Category Archives: Johnny Unicorn

Johnny Unicorn Summer 2011 Tour part three – North Dakota

Minot, ND – The town is built around the Souris River. Little shops and houses line the streets. Some lay at the river’s edge, while others still lay up the shallow hill. A few days into my tour, I got the warning that large sections of the city of Minot had been evacuated due to flooding, and that I might consider contacting someone up there to see if the two shows I had scheduled were still happening. The Pangea House was not flooded, and the show was quickly retooled into a benefit show. The second show, at the Blue Rider, was sadly cancelled. But they were up and running shortly after that, thankfully.

The flood waters had creeped into a large section of the downtown area, halting a number of local businesses, and flooding the water treatment plant, which resulted in some possible contamination of the water supply. I have never had to fear tap water before. I have become so accustomed to the running water being clean. To suddenly have to worry about the water getting in my mouth or eyes is quite a shock. On close examination of the flood water itself, it was not the beautiful river water I have come to expect from a river. It was brown, and a little foamy, and it smelled worse than it looked. I noticed city silt on the city streets. Deposits of dirt and rock and small objects on the dry street where flood water had been. I had missed the worst of the flood. The waters were receding. Now I took notice of the flood lines along the edges of the buildings. A much larger portion of downtown had been flooded than I had thought. Some of these businesses could be permanently shut down as a result of this disaster. Frustrating to say the least. This was on the southside of the river.

The northside of the river suffered the larger portion of the flooding, or at least that’s what it looked like on the map. We (I was traveling with a group of friends) arrived at a ballpark, which now looked like a lake. Behind us were park benches that had been deposited on the street. Across the ballpark-lake we could see hundreds of roofs peaking over the surface of the water. I knew some of the people in those houses. Hopefully they got their most important stuff out. I know they did not have that much warning. They told me that four thousand houses were underwater. 11,000 people were refugees. All but a couple hundred of those people were able to find a place to stay among friends and family.

We saw someone’s porch that had ended up under a bridge, washed up by the fast-moving river.

For Independence Day, I traveled with some other people to a house far out in the countryside. A family of absolutely insane people shot giant fireworks directly at each other, and I spent a majority of the night hiding behind a couch to escape the blasts. Between explosions, I noticed the stars, brighter than I had ever seen them, exploding in their own way, light years distant. I became lost staring into the center of our galaxy, wondering what my place was in this seemingly infinite universe. Then, a horrifying explosion, and I was back behind the couch. The night continued like that until we left at three in the morning.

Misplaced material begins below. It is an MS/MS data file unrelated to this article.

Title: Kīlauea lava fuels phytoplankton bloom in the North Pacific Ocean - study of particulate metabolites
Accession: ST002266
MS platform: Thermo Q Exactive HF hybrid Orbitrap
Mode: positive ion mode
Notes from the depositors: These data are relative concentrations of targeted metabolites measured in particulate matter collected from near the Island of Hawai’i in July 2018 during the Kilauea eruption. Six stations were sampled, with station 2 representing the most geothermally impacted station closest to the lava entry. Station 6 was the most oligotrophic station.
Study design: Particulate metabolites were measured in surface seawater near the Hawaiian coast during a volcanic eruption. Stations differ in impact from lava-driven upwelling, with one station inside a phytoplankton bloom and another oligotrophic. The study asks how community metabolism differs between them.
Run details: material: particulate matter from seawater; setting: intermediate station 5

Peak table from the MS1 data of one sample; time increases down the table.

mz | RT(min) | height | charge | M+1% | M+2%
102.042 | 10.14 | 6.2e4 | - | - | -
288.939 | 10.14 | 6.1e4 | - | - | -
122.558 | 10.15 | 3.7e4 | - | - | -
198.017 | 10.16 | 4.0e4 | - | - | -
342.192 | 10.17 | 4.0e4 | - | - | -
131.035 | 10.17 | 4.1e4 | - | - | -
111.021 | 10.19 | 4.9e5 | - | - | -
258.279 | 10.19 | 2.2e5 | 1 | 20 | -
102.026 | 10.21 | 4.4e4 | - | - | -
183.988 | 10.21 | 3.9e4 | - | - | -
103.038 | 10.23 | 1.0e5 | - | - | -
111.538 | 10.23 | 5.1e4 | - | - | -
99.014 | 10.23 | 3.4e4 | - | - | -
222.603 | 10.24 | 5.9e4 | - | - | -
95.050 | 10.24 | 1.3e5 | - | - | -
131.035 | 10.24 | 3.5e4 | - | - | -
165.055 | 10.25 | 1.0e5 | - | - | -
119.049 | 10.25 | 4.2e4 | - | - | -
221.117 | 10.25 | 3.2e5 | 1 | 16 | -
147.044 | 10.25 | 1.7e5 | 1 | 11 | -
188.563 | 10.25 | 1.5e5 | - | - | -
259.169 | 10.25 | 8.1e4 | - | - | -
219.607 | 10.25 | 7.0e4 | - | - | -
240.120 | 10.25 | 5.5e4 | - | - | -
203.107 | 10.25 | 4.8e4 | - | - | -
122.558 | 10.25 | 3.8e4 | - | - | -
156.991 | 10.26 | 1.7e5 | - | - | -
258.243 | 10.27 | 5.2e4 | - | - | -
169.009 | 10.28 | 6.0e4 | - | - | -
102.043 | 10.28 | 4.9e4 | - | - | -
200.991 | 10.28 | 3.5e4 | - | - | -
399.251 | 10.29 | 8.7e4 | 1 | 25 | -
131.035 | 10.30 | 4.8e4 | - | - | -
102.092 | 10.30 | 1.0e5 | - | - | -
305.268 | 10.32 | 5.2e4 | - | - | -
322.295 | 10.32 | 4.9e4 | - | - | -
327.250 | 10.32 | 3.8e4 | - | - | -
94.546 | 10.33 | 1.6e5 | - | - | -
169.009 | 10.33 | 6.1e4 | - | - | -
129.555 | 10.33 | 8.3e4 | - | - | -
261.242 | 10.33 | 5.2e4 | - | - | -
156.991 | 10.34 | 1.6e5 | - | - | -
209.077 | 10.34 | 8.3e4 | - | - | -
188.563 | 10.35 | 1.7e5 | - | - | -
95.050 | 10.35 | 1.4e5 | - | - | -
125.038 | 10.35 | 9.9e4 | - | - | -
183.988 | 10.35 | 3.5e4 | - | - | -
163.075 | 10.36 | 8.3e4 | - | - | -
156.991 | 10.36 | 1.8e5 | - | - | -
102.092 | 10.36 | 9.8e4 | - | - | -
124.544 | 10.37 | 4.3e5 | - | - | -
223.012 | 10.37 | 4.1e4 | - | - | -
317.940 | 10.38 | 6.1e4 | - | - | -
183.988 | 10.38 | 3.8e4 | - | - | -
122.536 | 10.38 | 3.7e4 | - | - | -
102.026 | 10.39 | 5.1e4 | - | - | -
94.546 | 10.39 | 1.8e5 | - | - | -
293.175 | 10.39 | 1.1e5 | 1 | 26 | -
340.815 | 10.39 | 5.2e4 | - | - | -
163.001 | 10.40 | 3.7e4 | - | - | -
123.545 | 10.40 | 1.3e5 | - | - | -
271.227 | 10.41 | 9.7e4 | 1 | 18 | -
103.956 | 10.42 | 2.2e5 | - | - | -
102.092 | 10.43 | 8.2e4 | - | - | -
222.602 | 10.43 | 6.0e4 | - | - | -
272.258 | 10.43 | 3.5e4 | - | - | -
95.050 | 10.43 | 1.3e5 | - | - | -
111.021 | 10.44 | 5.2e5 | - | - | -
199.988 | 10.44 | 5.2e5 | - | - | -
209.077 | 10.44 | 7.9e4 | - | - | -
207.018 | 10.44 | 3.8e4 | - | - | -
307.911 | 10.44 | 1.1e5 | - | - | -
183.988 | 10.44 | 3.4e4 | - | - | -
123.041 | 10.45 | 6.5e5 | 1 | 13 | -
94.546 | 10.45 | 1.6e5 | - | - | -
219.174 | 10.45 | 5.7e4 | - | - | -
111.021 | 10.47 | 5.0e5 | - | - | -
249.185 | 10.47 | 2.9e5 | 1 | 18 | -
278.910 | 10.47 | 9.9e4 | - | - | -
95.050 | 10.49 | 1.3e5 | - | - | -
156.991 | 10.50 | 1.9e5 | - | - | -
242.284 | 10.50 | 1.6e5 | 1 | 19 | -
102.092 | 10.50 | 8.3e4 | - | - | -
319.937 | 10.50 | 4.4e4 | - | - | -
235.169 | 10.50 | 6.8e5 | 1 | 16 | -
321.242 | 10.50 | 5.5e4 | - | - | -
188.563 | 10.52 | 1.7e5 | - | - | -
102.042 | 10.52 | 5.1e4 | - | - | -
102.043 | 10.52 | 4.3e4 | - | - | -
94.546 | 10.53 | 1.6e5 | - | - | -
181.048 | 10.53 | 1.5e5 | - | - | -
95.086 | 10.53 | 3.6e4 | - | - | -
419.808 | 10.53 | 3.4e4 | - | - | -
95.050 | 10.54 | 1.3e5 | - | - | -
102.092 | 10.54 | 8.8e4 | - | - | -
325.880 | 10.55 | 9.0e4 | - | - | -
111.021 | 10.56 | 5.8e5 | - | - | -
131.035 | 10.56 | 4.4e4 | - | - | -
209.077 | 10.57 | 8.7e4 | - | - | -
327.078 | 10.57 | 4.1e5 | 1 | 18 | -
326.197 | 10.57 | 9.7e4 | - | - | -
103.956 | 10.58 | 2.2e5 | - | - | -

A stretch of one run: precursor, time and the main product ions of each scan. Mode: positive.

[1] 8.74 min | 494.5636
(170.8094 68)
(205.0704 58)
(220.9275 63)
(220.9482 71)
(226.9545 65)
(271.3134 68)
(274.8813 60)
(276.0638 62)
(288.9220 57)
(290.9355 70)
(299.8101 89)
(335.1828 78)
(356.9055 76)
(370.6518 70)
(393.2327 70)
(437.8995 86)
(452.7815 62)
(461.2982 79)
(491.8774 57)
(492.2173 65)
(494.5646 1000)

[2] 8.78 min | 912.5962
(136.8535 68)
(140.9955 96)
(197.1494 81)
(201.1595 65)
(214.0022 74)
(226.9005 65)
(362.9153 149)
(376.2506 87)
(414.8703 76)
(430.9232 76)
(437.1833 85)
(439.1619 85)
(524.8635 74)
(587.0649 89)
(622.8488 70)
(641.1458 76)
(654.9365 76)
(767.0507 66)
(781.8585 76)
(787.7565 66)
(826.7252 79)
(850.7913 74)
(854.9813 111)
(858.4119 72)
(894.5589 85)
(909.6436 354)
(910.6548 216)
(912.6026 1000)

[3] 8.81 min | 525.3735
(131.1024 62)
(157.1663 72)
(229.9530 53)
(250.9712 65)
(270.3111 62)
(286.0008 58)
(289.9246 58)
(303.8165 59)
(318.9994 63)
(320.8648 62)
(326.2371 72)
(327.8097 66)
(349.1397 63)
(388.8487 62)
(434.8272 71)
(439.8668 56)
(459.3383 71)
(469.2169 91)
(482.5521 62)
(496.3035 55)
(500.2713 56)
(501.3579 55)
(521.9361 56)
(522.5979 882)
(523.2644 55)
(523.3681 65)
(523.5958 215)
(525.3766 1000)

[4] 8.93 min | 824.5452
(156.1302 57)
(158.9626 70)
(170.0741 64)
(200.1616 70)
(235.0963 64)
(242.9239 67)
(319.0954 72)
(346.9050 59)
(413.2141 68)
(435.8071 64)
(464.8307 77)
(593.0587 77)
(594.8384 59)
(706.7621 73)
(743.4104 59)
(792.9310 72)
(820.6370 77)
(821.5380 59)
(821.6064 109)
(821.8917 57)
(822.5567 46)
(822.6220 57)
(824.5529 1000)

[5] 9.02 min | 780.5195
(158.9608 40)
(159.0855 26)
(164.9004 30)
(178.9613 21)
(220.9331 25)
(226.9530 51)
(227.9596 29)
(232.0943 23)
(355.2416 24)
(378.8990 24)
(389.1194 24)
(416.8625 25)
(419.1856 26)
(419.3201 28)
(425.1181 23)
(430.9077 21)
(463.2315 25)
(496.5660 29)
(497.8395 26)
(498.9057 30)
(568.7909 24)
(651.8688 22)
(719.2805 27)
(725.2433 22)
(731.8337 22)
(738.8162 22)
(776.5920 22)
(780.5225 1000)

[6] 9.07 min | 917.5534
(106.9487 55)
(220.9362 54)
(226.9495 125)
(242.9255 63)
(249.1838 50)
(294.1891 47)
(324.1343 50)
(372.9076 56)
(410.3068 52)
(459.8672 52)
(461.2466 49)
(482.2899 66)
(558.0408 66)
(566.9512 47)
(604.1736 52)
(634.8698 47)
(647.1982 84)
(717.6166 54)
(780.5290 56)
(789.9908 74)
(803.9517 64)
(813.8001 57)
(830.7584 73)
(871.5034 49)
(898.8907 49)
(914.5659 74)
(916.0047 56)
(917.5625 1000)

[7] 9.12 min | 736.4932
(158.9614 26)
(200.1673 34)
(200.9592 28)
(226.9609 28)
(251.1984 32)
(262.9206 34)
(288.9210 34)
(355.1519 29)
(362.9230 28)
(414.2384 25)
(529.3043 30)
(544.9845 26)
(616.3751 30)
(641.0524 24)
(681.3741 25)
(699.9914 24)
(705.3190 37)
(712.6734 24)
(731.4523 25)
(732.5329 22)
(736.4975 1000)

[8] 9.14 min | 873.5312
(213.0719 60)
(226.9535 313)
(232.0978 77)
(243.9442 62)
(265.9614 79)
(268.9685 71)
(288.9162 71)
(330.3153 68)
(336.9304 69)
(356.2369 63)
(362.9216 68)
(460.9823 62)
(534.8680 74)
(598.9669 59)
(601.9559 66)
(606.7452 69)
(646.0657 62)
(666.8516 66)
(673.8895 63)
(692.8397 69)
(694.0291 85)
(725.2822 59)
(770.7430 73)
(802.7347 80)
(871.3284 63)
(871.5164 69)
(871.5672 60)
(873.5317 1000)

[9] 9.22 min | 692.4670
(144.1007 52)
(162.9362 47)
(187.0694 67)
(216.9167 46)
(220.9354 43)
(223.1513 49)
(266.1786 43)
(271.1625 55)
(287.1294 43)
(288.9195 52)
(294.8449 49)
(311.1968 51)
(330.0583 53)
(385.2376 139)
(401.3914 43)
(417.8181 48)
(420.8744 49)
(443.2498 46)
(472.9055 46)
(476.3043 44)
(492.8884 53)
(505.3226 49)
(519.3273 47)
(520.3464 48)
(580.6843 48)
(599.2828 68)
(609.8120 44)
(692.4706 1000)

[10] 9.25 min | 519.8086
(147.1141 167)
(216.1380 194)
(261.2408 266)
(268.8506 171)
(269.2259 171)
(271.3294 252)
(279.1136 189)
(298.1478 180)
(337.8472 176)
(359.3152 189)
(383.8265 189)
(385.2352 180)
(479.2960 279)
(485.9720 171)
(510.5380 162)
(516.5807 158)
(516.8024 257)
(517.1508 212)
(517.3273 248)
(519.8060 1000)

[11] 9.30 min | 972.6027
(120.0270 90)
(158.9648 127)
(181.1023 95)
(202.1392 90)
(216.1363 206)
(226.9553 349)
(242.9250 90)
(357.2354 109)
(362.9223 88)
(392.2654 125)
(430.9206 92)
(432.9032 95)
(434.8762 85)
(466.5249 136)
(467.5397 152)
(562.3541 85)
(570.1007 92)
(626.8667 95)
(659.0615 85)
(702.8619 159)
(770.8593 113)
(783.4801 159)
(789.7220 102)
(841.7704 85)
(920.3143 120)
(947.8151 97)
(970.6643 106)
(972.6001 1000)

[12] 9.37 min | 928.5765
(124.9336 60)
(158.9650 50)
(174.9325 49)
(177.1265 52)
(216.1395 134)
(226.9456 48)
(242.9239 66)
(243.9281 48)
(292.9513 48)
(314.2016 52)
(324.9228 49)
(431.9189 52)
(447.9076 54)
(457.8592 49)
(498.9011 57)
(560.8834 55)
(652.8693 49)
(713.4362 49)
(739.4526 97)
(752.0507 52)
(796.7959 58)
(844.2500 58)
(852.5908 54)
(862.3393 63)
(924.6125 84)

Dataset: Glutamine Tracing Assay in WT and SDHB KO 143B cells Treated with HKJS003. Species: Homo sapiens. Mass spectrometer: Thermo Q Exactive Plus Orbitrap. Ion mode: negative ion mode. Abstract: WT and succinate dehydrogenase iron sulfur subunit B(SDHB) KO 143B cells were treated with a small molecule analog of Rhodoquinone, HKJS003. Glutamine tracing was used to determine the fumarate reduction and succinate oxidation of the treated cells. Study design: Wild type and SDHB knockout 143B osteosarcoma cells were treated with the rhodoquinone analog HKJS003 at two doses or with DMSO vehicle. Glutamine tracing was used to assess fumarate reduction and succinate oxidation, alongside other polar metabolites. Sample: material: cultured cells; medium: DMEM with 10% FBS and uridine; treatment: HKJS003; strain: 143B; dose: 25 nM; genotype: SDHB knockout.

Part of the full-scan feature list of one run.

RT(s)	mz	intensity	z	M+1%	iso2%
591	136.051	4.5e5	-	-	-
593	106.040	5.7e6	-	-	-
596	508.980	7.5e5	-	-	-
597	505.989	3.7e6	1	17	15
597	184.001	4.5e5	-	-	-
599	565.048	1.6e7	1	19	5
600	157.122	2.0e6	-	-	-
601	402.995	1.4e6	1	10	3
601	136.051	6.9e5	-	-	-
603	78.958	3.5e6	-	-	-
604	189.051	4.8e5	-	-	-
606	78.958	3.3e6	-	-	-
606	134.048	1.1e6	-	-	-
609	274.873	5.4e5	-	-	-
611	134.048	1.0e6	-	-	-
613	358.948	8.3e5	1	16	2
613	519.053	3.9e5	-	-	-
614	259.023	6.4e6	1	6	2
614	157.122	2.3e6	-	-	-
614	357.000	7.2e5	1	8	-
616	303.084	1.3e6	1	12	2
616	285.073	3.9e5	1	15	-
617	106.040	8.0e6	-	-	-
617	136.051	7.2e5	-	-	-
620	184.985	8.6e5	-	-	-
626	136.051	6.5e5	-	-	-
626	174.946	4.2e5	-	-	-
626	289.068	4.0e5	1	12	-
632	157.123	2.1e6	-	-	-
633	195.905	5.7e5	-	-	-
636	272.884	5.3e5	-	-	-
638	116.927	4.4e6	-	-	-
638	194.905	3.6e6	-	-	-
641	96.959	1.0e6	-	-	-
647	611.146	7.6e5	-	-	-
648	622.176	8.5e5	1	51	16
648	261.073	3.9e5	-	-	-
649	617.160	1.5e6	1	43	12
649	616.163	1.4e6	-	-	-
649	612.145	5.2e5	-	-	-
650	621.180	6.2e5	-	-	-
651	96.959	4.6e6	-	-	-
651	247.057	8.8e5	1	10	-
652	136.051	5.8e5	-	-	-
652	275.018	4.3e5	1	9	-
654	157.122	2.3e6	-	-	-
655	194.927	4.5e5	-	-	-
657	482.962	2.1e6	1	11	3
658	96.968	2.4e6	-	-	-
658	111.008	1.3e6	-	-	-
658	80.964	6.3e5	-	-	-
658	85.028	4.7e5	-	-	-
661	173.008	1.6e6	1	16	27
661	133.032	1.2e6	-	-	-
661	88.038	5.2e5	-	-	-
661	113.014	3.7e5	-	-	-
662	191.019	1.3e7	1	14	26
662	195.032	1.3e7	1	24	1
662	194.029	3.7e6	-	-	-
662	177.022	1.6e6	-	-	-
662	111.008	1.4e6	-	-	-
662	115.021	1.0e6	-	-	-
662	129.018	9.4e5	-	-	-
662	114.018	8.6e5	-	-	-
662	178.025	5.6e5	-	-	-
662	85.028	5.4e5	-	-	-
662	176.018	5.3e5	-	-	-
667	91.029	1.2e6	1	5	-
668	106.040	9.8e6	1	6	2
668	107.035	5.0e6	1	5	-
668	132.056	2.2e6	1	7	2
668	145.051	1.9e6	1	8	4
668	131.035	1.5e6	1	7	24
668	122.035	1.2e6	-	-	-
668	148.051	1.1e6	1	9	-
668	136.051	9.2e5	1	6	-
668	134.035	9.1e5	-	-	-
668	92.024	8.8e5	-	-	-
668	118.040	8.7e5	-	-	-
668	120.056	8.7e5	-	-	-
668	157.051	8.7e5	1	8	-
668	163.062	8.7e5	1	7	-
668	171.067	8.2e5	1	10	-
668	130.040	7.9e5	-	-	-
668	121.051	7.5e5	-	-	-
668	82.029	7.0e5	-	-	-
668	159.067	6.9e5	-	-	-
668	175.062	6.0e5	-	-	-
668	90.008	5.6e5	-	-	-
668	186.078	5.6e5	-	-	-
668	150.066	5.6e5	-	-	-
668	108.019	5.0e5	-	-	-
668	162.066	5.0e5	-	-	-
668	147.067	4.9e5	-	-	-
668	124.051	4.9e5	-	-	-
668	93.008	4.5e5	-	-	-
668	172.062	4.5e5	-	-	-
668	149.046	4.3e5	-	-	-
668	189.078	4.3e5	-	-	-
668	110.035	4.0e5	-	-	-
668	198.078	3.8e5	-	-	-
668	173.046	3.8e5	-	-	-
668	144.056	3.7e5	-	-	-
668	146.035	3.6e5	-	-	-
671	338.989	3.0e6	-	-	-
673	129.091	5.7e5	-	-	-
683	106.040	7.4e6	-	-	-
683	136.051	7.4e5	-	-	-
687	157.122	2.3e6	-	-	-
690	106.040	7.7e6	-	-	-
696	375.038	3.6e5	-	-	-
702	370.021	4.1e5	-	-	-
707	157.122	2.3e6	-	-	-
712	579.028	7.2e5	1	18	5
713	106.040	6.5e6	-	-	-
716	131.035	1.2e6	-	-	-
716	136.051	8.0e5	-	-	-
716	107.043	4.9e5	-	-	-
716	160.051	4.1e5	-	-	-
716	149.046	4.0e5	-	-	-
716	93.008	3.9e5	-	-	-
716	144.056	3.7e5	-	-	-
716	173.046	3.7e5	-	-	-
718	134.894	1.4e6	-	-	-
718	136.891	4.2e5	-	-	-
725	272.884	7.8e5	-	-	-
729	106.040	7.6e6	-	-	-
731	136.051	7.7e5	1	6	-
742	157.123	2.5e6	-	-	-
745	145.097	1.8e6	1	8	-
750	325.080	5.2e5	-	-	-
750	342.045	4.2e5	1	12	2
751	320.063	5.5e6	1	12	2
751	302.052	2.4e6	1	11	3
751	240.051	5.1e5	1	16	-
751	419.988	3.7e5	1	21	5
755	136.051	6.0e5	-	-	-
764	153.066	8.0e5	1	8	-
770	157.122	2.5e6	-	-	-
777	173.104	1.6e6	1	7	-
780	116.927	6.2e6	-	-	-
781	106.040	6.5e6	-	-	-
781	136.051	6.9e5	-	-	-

I left Minot with an incredible respect and fear of nature, and some other kind of feeling for those who arrive in the wake of disaster and make money off of those who were affected by it. Indiscriminate nature, and bloodthirsty predators. It never changes.


I performed a show in Port Angeles!

Port Angeles: The city lies precariously on the shores of an ancient lake, in the misty eternal twilight of the Olympic Peninsula in the Northwestern United States (of America). The city itself is a contradiction in nearly every way: it is light, yet dark; you can see  Canada, yet you are not in it; the two words that make up its name are maddeningly derived from two different languages; 4th street is a thousand feet above 3rd street. And so on…

I was called upon by folk / psychedelic / rock group Autumn Electric to open up for them at a venue called Bohemian Lounge. It was on 3rd street. The venue existed in an impossible realm along a street which was perpendicular to two streets of the same name, one of which rose vertically into the sky, disappearing at a point somewhere in the ionosphere, the other of which was so dark that neither light nor time could escape it. Finding the venue proved to be the most difficult task imaginable, as its sign and entrance were only visible to people who weren’t expecting or looking for them, and you could only enter the property by forgetting why you came. Finally arriving at the venue required deep patience and accepting disturbing paradoxes of physics, but it especially took help from other people, and I eventually did find it.

The local ambassadors of culture were filing into the dimly lit and vaguely noisy warehouse. The warehouse was immense, a prism bearing faces on either end that were shaped like half-buried eggs; or perhaps like a silver slice of bundt cake. The corrugated iron facade made a bold attempt at shining in the damp night, but ultimately failed, defeated by a thin coating of rust. I greeted the person who led me there, Annie of the Estefets, and followed her into the ominous ovular edifice, fully expecting to be blasted with a thick cloud of illegal smoke, or the monotone chanting of a new Heaven’s Gate cult, or perhaps I would be hauled into the back corner to undergo a brutal interrogation by some government agency about whom I’d never heard…or had but didn’t believe.  In any case, I was pleasantly surprised by a relatively clean environment, relatively positive people of all ages, a bathroom fully stocked with toilet paper and seemingly not misused, and an actual PA system.